DES MOINES — For all the confusion swirling around Monday's stock market meltdown, one thing is clear: If Wall Street is ringing in the beginning of a recession, no one will benefit more than the Democrats looking toward the 1988 presidential election.
That was one of the few things nearly everyone could agree upon Monday.
"If we are heading for a serious recession, it's very hard to see how the Democrats can lose in 1988," said William Schneider, a fellow at the American Enterprise Institute and a political analyst for The Times. " . . . No way can the Reagan Administration escape blame for this one. (And) one thing people still like about Democrats is they stand for protecting Americans from economic adversity--that holds the whole damn party together."
Indeed, most of the Democratic presidential candidates were quick to charge that the market's plunge was brought on by the Reagan Administration's economic policies, and to warn that the current crop of Republican presidential candidates would only offer the country more of the same.
'Loss of Confidence'
"The voodoo chickens of Reaganomics have come home to roost," said Sen. Albert Gore Jr. (D-Tenn.). "The severe decline in stock market prices reflects a deep loss of confidence here and abroad in the Reagan Administration's economic policies."
"What's at the root of the plunge, as well as many of our other economic problems, is the current Administration's fiscal policy," added Rep. Richard A. Gephardt (D-Mo.). "We've been relying on paper profits and the good will of our allies to finance our twin (trade and budget) deficits. We've got to stop borrowing growth from the future."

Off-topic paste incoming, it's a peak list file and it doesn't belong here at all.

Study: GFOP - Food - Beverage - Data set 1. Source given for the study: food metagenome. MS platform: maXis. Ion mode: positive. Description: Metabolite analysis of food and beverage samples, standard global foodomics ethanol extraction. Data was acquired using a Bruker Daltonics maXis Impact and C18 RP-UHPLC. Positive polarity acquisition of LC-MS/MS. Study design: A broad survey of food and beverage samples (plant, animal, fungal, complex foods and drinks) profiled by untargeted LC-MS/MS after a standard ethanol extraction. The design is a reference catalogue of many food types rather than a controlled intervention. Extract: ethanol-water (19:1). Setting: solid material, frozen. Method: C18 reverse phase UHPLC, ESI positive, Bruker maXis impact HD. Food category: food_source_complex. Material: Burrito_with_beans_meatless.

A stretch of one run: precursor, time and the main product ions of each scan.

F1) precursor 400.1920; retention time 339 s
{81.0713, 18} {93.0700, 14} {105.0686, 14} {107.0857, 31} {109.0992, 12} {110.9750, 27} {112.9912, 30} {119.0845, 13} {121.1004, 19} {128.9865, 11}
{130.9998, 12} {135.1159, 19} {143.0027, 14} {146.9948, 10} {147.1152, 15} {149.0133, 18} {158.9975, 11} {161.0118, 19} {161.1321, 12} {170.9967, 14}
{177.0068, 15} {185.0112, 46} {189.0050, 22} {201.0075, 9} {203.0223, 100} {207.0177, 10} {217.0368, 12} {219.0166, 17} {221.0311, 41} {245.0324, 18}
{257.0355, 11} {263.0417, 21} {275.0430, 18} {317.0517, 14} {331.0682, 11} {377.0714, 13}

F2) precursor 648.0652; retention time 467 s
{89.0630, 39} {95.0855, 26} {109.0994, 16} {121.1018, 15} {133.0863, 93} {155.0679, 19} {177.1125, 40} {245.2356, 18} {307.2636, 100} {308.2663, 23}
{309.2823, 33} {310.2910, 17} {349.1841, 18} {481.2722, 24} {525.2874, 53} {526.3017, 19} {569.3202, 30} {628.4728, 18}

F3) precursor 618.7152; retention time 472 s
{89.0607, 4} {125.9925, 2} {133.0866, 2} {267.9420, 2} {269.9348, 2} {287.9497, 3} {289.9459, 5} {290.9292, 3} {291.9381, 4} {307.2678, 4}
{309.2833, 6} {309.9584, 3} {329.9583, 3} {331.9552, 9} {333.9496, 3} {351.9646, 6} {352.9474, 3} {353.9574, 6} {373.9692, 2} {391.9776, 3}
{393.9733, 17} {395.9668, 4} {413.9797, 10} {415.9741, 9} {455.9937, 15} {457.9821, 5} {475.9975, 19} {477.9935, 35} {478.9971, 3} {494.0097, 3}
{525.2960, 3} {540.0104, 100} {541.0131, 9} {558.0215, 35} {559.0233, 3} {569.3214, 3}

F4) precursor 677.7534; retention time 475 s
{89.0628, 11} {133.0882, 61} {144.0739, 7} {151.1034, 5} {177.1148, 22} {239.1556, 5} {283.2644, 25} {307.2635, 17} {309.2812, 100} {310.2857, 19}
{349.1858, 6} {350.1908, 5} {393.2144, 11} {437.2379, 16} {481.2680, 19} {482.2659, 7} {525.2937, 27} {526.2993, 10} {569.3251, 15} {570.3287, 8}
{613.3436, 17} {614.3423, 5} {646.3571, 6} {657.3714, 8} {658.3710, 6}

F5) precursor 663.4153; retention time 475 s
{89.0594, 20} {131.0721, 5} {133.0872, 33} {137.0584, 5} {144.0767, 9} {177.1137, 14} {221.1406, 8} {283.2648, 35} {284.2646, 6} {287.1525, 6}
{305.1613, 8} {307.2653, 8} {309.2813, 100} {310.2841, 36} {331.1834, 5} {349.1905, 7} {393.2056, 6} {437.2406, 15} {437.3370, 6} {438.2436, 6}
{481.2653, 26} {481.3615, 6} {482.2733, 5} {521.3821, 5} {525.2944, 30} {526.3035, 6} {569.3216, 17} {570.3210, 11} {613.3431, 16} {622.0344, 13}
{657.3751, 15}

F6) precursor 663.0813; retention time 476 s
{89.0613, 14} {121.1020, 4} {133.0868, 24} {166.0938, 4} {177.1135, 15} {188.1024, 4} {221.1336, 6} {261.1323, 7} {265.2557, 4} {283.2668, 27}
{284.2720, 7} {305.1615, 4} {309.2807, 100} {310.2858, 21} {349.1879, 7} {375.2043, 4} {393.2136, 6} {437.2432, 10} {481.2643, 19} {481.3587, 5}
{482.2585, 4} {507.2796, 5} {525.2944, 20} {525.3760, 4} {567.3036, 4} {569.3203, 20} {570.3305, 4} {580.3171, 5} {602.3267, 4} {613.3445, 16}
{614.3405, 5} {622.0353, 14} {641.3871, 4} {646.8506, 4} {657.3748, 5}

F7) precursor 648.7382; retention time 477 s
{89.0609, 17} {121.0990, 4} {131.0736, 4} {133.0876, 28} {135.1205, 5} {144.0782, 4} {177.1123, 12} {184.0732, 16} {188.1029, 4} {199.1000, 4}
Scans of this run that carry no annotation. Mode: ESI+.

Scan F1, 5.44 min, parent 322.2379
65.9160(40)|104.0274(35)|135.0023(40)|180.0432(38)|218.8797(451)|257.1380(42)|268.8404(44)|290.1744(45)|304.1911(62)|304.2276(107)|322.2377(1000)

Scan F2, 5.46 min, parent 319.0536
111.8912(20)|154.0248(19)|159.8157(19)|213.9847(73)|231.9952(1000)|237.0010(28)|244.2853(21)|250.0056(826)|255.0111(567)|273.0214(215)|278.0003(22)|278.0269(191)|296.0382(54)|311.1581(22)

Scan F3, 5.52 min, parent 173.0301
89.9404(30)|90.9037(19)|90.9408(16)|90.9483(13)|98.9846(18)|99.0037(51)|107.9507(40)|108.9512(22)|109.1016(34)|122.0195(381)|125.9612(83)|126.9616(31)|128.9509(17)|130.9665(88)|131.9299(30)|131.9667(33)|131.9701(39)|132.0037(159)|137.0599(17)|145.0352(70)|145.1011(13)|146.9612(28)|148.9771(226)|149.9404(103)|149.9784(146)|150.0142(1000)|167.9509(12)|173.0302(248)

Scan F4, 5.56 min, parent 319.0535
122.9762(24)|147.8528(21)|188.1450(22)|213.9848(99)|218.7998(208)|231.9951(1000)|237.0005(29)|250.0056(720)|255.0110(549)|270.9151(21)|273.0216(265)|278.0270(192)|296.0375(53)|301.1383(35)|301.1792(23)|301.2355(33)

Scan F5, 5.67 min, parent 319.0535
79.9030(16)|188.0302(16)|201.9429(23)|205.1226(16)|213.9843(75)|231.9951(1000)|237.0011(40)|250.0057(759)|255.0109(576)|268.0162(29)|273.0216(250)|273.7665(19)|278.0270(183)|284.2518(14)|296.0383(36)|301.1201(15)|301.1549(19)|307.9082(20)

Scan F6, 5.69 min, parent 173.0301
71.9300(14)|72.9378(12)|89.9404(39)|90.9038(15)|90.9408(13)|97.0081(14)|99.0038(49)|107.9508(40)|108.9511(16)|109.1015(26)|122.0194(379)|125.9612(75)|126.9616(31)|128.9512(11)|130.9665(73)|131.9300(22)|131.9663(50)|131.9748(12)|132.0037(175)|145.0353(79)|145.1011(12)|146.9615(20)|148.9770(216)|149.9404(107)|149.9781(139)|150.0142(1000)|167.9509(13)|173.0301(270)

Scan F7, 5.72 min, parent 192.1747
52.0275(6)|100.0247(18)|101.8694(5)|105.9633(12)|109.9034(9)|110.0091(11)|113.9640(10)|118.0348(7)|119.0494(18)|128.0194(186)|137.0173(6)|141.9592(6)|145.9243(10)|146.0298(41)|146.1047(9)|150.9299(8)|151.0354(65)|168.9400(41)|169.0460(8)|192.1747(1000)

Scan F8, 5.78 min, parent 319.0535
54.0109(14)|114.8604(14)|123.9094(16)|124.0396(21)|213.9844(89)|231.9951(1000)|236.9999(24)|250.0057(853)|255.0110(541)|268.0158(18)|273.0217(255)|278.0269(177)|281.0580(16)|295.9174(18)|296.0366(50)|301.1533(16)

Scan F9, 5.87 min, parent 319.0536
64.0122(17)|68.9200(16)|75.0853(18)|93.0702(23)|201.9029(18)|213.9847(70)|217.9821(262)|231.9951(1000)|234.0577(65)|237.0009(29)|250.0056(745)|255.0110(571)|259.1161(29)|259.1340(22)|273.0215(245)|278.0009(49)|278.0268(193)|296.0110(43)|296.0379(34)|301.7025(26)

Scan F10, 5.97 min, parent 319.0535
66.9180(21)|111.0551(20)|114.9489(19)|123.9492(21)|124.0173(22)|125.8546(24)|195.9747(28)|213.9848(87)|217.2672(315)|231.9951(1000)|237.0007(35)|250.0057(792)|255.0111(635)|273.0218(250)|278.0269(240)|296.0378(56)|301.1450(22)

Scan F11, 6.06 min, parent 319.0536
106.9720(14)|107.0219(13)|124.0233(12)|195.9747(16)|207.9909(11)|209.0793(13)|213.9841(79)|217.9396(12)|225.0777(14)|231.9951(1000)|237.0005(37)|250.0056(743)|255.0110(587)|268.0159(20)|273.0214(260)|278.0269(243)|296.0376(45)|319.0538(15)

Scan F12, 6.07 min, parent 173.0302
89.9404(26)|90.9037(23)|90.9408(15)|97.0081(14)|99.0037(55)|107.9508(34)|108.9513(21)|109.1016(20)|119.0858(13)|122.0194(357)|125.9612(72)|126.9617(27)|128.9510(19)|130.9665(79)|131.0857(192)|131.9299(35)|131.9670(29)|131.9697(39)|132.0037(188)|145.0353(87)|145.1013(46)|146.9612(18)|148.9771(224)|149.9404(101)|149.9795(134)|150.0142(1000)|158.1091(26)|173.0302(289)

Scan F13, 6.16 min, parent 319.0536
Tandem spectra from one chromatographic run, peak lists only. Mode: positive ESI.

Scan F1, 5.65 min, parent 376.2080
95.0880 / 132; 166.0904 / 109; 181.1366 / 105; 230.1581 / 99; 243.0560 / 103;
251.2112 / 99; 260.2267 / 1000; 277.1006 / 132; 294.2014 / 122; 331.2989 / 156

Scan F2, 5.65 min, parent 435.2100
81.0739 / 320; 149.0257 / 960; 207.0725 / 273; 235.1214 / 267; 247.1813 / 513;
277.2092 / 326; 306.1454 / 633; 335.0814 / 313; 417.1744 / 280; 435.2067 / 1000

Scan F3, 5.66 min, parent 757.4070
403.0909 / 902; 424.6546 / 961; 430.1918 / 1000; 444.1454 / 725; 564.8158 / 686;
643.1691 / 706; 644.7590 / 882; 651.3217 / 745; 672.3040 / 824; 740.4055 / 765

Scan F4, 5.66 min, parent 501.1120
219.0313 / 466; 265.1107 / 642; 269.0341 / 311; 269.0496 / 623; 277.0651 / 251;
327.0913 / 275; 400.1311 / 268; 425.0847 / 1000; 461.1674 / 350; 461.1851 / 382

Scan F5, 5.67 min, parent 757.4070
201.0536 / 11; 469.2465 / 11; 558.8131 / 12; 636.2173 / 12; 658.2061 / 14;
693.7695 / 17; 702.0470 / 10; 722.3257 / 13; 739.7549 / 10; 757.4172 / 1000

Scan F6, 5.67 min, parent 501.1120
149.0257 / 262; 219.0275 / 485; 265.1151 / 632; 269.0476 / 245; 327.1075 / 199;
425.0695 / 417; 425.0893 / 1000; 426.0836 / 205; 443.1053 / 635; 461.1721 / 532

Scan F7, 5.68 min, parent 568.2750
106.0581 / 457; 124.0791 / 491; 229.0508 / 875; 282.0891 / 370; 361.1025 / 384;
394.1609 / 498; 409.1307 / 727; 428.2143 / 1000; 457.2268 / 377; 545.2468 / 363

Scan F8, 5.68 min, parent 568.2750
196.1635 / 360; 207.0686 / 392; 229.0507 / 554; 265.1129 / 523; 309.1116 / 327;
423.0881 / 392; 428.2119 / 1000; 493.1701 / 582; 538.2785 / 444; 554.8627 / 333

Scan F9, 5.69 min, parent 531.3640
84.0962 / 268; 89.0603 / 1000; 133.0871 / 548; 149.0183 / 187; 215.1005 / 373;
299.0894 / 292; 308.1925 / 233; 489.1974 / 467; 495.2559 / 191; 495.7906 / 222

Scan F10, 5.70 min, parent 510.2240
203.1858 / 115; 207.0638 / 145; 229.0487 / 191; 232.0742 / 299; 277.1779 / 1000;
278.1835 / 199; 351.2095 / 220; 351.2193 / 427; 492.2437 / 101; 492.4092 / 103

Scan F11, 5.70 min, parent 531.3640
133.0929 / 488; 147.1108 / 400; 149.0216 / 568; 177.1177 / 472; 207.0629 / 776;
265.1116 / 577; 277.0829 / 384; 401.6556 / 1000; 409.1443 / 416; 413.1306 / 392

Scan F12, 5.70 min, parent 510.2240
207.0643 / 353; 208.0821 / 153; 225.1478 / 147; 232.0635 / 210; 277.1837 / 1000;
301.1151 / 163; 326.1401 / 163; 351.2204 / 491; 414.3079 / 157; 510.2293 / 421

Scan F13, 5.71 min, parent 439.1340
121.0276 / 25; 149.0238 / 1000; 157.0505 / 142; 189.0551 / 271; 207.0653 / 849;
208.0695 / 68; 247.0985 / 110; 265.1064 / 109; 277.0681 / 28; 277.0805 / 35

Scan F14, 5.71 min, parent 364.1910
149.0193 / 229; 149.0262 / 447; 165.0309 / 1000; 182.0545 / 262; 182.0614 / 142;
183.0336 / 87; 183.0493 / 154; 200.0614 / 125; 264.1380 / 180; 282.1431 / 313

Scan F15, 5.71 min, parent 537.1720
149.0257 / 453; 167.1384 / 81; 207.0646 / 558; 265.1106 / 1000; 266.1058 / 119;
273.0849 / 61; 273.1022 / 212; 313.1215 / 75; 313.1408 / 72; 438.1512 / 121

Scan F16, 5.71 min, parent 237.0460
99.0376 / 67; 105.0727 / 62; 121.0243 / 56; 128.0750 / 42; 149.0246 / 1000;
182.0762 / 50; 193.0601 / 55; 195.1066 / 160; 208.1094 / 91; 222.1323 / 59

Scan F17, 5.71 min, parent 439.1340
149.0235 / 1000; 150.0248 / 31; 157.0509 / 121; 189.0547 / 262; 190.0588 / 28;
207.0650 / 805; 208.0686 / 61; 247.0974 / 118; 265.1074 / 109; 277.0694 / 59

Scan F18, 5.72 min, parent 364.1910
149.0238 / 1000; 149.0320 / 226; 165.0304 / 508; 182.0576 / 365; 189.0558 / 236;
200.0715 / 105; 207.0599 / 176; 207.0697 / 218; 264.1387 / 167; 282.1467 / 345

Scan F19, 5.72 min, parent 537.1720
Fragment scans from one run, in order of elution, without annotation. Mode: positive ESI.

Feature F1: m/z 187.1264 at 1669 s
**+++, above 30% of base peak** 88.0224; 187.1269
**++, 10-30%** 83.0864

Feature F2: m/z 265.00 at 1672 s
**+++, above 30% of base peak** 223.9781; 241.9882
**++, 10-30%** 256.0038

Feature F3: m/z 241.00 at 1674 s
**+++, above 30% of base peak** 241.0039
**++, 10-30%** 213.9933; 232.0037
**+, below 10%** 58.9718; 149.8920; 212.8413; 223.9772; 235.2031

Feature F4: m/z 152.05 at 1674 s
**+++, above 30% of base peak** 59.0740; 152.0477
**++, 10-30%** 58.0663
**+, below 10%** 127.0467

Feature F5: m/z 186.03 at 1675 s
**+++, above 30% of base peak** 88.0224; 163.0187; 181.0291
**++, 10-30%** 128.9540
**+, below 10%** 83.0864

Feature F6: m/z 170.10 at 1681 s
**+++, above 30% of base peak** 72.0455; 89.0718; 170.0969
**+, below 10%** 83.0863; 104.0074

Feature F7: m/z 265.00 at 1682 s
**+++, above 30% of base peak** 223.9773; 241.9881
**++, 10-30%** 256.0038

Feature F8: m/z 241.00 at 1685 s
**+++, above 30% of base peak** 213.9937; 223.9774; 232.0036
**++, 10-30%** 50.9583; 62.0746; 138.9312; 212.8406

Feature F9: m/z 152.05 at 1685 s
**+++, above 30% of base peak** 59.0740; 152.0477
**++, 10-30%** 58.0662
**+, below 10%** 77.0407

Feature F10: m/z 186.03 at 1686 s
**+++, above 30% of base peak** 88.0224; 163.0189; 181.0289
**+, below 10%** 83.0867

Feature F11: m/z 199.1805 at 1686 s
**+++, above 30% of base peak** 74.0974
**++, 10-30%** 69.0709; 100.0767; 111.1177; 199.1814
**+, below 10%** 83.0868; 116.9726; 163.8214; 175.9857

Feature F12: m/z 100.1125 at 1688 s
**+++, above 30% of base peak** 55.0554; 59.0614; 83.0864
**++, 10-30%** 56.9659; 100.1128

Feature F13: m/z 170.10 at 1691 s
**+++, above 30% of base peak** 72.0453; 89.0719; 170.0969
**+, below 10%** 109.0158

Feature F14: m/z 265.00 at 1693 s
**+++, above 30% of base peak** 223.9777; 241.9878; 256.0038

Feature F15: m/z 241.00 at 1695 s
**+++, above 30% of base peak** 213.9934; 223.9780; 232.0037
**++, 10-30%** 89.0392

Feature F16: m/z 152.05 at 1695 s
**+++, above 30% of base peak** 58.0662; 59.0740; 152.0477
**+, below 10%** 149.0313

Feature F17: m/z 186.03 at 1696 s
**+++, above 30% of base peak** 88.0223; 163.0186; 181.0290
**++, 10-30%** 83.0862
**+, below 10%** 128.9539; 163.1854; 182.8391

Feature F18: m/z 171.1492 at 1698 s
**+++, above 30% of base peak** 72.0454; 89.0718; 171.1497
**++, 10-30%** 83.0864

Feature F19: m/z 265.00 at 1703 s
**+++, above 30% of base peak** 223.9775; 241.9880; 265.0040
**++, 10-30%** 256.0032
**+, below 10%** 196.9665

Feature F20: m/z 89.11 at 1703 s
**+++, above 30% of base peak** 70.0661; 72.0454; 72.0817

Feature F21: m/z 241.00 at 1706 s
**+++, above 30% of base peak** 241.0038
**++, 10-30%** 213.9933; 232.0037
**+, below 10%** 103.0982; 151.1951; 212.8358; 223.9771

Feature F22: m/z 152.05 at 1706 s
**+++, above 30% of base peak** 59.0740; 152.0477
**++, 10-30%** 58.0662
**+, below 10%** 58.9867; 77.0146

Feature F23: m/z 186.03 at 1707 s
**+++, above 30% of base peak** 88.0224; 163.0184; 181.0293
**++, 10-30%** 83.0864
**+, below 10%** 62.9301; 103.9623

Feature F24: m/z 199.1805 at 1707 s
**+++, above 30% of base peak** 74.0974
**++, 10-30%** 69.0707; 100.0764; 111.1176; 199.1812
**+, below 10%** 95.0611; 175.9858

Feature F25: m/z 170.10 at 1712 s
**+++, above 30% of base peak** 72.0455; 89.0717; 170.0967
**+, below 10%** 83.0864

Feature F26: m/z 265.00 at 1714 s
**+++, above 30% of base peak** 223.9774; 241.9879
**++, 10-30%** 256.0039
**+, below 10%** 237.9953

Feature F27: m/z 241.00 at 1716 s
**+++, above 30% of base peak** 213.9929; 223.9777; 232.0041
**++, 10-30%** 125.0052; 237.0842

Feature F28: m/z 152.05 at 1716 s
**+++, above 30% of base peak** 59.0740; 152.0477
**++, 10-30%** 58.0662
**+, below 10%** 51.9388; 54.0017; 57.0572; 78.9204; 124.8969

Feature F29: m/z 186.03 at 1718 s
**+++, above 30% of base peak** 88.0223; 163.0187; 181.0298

But while his rivals were openly blaming the crash on the Reagan Administration's economic policies, Massachusetts Gov. Michael S. Dukakis refused to comment. Dukakis considered Monday's events "too volatile" to discuss, said his press secretary, Patricia O'Brien.
Republicans were likewise restrained. The two front-runners, Vice President George Bush and Kansas Sen. Bob Dole declined comment.
Four days ago, however, Bush said: "I'm a great believer that the economy has a lot to do with who wins the election." After the 100-plus point loss on Wall Street Friday, Bush professed to be unshaken. "The underpinnings of the economy are strong and I expect the American people will see that."
Bush Takes Thumping
On Monday Bush took a thumping from the only candidate in the race who has proposed a major tax increase, Democrat Bruce Babbitt, former governor of Arizona.
"George Bush . . . in one of the most transparently dishonest statements I've ever heard, said that there's nothing wrong that can't be solved by widening the deficit by cutting the taxes on capital gains. What the markets are telling us is that . . . you can't continue that kind of dishonesty," Babbitt said.
But a few Democrats called for a bipartisan show of unity to try to calm the financial markets. "This is not 1929 revisited, but it is serious," said Sen. Paul Simon (D-Ill.). "The shock waves from Wall Street ought to jolt the White House and Congress into an immediate, confidence-restoring show of action against those budget and trade deficits."
"I'm not in favor of our (candidates) doing anything different as a result of today," added Rick Wiener, chairman of the Michigan Democratic Party. "The only difference between today and yesterday is that today everybody understands a little bit better the seriousness of the issues."
There seemed to be agreement that GOP candidates most closely aligned with Reagan would be most hurt in a long-term economic recession. "A serious recession would destroy George Bush and limit the appeal of the Republican right wing," said Schneider.
Underdog candidate Alexander M. Haig Jr. made a point of emphasizing his differences with the Reagan Administration. The stock drop, he said, "only confirms the fundamental flaws in our current monetary and fiscal structure."